Every week I walk past Young Peoples Synagogue on my way to my synagogue, so this week I decided to visit them instead. They're a lay-led Orthodox congregation.
When I got there they were doing mincha (silent Amidah, so not too late). There was no mechitza and no other women were present. All the men (about a dozen) were sitting in the pews on the far side of an aisle, so I sat on the near side at the end farthest from the aisle while trying to figure out where I was supposed to sit. A couple minutes later one of the men came over to do something to the memorial plaques on the wall near me, so I asked if it was ok for me to sit there and he said yes. A couple minutes later someone came around with copies of Yedid Nefesh for kabblat shabbat and he didn't seem to have any problem with me being there either. (I moved a few seats over as things progressed.)
(I don't particularly obsess over things like this; I'm just reporting.)
The siddur they use is Birnbaum, and they had copies in the pew racks, so no hunting around for one like I had to do at Young Israel. I don't know Birnbaum well (have used it; haven't studied it), but I found it easier to use than Artscroll. (Maybe I should acquire one.) When we got to the end of mincha a different leader took over (they passed the tallit) and we went straight into kabbalat shabbat. (I don't now remember if we started with Yedid Nefesh, but it was early. I vaguely recognized the melody, kinda sorta, but didn't know it.)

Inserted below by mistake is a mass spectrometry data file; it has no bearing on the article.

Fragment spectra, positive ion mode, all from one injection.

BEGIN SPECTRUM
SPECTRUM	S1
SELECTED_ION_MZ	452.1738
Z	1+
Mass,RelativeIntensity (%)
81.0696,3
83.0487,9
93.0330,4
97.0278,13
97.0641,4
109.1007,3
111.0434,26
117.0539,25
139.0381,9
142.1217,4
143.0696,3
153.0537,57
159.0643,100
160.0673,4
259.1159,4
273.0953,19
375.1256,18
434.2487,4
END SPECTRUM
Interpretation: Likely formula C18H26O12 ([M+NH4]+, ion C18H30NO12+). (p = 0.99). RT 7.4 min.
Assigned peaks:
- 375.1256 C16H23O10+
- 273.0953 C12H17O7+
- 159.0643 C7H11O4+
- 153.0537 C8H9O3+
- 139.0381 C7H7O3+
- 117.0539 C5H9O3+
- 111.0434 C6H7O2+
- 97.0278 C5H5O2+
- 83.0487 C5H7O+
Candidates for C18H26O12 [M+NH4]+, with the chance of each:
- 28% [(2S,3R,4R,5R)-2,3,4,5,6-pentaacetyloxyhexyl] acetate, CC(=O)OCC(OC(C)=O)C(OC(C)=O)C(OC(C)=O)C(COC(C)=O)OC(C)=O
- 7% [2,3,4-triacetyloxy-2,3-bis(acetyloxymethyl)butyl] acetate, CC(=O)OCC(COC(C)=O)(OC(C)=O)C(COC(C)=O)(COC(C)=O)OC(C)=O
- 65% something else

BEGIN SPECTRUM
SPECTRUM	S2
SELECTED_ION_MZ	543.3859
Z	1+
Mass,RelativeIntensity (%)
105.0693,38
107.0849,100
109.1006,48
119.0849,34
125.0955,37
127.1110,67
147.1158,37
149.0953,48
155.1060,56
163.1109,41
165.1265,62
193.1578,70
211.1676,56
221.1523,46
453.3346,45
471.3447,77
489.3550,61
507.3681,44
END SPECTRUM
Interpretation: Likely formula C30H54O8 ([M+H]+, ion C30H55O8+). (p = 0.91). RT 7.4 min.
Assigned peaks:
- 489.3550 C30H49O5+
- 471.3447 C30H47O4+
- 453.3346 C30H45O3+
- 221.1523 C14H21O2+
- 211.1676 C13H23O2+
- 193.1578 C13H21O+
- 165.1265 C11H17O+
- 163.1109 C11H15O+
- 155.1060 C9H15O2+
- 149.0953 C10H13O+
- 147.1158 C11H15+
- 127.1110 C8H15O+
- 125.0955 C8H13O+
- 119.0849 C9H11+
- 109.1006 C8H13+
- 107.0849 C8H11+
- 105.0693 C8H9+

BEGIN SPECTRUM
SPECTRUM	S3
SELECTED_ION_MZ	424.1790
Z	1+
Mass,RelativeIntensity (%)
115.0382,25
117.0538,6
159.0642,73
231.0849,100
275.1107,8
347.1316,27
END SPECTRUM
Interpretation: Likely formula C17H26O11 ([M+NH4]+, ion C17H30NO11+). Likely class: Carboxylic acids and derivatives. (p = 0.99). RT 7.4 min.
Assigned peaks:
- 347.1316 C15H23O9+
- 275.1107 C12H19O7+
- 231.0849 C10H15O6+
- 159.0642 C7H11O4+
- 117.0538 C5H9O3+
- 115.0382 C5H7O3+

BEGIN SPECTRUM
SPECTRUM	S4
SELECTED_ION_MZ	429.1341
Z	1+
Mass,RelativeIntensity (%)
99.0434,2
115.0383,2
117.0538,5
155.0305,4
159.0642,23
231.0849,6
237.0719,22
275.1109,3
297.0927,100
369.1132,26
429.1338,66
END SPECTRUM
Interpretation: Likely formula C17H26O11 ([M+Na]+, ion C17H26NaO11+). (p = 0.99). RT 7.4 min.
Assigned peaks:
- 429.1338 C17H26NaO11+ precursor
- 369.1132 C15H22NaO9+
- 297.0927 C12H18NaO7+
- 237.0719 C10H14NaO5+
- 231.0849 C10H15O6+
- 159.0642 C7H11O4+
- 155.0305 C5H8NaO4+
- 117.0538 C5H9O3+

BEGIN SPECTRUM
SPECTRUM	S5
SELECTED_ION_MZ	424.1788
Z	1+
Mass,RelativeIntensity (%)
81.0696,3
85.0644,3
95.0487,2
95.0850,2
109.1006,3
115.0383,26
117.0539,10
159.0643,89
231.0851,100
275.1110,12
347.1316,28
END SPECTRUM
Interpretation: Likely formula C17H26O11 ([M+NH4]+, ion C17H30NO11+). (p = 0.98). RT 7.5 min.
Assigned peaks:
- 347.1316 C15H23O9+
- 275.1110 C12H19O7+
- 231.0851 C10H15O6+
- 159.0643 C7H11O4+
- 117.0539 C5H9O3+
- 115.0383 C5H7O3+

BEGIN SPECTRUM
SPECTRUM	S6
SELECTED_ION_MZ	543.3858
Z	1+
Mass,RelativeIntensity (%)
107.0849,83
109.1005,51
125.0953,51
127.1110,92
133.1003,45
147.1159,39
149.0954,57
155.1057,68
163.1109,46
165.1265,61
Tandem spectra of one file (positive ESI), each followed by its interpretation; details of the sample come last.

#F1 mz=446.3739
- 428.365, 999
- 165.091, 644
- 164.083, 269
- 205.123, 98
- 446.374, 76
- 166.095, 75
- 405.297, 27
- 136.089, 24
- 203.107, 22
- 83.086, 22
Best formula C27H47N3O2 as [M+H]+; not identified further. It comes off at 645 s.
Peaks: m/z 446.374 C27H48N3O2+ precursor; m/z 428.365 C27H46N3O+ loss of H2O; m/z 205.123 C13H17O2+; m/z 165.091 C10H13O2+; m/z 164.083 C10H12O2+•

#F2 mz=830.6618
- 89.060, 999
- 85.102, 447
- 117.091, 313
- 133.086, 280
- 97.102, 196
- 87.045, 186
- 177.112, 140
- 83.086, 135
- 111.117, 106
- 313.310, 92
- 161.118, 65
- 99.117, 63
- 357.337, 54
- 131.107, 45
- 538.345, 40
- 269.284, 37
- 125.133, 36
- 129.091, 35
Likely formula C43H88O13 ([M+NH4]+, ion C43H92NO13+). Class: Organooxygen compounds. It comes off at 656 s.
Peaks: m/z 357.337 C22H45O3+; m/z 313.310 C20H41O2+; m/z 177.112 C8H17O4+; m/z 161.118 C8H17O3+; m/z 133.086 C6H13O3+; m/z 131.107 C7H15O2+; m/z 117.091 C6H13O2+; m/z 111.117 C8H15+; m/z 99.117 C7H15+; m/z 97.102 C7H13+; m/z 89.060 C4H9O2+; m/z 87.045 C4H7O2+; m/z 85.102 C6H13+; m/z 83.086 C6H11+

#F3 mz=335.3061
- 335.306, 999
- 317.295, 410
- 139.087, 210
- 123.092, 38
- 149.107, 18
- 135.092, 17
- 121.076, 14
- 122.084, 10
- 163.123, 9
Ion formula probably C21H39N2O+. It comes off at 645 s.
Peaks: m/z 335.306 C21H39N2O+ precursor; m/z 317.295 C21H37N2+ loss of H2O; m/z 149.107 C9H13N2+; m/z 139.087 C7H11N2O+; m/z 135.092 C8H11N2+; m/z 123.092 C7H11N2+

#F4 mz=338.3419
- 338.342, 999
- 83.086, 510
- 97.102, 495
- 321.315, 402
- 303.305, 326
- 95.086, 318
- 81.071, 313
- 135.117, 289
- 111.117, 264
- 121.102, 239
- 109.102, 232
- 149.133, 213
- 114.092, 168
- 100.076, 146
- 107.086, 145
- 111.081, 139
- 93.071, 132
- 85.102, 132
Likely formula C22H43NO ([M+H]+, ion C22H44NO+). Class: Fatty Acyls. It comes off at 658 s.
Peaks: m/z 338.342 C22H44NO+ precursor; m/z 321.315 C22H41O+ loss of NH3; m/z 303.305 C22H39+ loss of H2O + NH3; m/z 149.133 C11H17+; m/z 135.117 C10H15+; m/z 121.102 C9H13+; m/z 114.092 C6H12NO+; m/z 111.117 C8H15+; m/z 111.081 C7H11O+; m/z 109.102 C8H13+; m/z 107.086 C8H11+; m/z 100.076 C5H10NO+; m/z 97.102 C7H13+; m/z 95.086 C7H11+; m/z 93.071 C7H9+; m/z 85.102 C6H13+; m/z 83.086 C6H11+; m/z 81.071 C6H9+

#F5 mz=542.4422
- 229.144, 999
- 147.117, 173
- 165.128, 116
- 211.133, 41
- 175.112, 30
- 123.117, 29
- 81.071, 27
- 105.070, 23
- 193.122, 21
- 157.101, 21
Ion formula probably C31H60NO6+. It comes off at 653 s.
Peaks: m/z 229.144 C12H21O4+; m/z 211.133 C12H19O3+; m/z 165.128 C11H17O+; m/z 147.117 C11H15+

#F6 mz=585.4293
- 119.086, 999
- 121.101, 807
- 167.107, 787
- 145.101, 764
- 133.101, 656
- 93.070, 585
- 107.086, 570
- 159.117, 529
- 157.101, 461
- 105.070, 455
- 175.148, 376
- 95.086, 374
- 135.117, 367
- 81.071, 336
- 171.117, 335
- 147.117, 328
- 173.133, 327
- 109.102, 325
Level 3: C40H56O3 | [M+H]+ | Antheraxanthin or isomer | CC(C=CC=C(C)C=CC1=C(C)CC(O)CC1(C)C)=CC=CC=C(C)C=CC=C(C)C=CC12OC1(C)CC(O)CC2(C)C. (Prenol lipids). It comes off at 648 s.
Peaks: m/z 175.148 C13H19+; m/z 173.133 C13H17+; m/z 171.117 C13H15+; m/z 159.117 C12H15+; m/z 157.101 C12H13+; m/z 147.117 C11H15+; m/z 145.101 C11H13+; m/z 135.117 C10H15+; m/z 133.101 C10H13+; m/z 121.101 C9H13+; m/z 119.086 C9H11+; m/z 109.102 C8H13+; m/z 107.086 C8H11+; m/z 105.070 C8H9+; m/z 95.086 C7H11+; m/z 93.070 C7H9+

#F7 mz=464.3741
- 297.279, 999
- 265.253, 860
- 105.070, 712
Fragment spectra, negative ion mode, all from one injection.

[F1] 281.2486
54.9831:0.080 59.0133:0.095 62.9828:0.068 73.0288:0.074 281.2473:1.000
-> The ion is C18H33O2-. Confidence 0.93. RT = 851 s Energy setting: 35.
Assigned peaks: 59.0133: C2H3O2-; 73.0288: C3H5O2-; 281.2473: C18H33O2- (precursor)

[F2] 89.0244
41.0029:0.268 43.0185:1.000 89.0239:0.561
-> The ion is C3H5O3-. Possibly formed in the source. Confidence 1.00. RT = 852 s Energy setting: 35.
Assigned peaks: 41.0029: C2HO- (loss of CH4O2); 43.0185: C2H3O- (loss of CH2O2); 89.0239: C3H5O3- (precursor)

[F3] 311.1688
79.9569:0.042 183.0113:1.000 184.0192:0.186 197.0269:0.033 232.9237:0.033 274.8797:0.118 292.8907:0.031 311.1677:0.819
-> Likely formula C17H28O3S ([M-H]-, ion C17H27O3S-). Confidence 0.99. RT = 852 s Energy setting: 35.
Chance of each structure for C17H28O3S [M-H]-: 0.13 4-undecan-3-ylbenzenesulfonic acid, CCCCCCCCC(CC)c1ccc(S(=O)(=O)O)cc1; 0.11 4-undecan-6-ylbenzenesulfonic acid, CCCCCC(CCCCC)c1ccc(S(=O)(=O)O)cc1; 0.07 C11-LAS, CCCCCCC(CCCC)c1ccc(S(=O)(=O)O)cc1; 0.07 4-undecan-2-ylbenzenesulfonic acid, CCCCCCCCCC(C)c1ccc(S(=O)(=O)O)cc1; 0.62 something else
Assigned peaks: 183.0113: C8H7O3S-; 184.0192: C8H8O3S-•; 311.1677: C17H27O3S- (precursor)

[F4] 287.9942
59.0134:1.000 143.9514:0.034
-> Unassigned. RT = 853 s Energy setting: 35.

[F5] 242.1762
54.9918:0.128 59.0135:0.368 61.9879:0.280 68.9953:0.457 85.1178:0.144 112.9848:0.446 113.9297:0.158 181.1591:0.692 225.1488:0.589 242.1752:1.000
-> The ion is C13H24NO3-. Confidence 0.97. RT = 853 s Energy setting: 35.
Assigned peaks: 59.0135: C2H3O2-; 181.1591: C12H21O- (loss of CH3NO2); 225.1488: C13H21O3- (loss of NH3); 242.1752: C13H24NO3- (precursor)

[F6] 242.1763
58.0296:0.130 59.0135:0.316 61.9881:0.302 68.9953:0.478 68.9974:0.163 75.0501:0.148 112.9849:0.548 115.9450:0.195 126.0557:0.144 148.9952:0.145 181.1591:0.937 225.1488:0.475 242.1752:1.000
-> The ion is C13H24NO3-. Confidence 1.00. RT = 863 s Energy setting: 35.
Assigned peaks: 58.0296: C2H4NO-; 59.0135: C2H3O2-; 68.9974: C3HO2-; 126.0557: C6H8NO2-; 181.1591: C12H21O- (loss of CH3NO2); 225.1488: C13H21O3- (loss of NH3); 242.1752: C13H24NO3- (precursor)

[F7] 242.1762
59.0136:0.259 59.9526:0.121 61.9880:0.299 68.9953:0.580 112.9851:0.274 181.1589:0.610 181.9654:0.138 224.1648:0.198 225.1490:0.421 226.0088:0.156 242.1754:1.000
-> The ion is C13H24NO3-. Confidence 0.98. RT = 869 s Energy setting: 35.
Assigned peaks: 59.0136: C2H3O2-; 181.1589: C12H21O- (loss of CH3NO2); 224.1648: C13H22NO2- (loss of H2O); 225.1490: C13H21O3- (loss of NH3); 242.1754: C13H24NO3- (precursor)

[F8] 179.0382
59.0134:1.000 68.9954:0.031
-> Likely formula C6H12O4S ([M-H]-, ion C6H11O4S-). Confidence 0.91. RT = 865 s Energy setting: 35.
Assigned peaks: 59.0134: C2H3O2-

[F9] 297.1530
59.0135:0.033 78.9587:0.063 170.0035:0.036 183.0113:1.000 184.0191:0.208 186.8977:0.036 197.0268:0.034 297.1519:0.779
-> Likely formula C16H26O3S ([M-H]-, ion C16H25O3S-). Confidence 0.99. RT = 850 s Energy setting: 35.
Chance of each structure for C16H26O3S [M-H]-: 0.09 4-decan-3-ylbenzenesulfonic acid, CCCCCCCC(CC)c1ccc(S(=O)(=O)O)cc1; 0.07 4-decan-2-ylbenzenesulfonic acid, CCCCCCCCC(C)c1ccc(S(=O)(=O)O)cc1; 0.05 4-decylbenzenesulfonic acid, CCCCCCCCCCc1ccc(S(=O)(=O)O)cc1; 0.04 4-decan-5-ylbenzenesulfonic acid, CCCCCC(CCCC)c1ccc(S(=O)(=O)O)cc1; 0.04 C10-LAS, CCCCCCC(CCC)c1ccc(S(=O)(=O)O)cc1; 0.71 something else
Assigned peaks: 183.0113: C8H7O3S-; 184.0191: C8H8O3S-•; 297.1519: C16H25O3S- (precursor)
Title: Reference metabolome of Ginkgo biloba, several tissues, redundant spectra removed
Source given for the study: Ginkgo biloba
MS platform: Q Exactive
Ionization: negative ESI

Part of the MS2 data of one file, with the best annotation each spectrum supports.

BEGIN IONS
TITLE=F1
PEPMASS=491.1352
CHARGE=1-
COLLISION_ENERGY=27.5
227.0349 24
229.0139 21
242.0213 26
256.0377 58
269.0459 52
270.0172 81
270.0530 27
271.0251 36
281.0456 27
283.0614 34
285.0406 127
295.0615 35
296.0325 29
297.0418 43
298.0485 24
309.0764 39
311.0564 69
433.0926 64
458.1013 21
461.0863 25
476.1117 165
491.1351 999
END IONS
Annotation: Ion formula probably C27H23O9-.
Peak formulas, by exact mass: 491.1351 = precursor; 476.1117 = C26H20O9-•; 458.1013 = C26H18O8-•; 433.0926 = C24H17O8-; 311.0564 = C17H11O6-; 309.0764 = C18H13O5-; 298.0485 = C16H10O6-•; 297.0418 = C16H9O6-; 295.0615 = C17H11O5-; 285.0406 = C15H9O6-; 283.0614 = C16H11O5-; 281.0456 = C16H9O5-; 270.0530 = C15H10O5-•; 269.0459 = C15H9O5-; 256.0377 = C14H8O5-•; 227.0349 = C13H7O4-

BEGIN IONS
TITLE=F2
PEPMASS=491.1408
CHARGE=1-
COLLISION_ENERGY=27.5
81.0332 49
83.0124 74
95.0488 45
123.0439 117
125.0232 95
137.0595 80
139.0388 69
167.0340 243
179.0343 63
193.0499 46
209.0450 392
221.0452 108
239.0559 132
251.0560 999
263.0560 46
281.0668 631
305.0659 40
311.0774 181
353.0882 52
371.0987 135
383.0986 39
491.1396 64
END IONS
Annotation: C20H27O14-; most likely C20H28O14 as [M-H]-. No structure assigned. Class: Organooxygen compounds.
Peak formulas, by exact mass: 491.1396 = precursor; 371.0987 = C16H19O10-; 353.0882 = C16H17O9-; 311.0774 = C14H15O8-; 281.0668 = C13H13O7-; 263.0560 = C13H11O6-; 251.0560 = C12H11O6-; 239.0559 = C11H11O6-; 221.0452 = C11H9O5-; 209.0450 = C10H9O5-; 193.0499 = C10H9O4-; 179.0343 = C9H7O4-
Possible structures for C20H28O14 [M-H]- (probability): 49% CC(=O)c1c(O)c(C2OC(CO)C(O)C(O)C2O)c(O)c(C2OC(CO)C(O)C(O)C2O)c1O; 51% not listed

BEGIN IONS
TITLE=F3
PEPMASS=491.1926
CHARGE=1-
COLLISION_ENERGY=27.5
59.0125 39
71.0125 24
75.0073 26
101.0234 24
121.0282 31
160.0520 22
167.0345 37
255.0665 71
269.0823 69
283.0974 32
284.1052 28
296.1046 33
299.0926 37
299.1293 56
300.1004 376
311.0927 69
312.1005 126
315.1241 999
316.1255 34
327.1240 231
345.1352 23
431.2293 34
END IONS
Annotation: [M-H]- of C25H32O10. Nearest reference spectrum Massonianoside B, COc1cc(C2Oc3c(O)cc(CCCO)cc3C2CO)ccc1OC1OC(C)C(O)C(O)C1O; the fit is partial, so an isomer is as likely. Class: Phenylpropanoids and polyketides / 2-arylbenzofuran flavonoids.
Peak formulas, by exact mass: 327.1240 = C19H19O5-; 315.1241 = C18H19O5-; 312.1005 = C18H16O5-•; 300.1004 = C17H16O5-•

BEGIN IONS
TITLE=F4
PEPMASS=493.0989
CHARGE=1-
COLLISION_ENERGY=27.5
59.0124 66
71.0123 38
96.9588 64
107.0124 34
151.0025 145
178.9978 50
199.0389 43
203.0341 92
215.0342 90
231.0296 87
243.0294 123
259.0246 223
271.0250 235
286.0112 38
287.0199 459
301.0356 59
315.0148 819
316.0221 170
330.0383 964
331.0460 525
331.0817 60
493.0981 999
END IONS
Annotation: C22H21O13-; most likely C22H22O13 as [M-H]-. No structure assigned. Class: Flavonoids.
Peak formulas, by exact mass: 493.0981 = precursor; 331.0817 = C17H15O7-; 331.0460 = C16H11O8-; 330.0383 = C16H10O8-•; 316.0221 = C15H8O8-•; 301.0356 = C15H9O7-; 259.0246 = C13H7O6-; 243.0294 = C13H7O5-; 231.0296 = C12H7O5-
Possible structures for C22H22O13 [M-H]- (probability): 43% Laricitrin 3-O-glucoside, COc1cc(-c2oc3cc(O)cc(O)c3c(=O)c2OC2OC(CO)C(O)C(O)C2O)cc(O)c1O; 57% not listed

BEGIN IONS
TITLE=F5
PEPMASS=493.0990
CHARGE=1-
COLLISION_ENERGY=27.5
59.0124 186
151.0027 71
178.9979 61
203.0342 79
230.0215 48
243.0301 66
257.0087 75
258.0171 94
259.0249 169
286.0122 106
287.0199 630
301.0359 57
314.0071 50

As I've come to expect from traditional services, all the psalms in kabbalat shabbat were sung with that mix of starting together melodically and then dropping into a quiet personal recitation until the leader picks it up a sentence or so from the end (then repeat with the next one). The melody for the first half of L'cha Dodi was familiar, but then they switched midway through to a different one (I understand that's not uncommon when doing all nine verses), and the second was harder to follow but I muddled through.
The rest of the service proceeded normally, efficient but not rushed. It's refreshing to pray in a community where no cues are necessary; people know when to stand, sit, turn around, etc and what page we're on. It's nice to be among the fluent. :-) The service ended with kiddush and Yigdal (not Adon Olam). I didn't note the time when we transitioned from mincha to kabbalat shabbat, but I got there at about 6:25 and we finished at 7:15.
Afterward some people greeted me (and vice-versa), and one asked if I was visiting. I said I live a couple blocks away and decided to come meet them; he said Friday night it's usually "just the guys" and I should come Shabbat morning when everyone comes. I thanked him and said I have a Shabbat morning minyan I'm fond of but I'd be back sometime. He asked where, I said Temple Sinai, and he said something like "hey, that's fine", which felt a little odd to me but I don't think he meant it unkindly or anything. I guess they're not used to getting Reform Jews walking in, especially ones who are fluent in the service?
I expect to visit them on Friday nights occasionally, especially when my congregation is doing some special service or other that doesn't appeal. I'm not likely to skip the morning minyan to go somewhere else without a really good reason, but there are times when our minyan doesn't meet (like when yom tov is on Shabbat), so I'll certainly keep YPS in mind for that. And I may just decide to go on a field trip some week; I'm curious in particular about the role women play there. (No mechitza? And women give divrei torah according to their web site. Anything else?)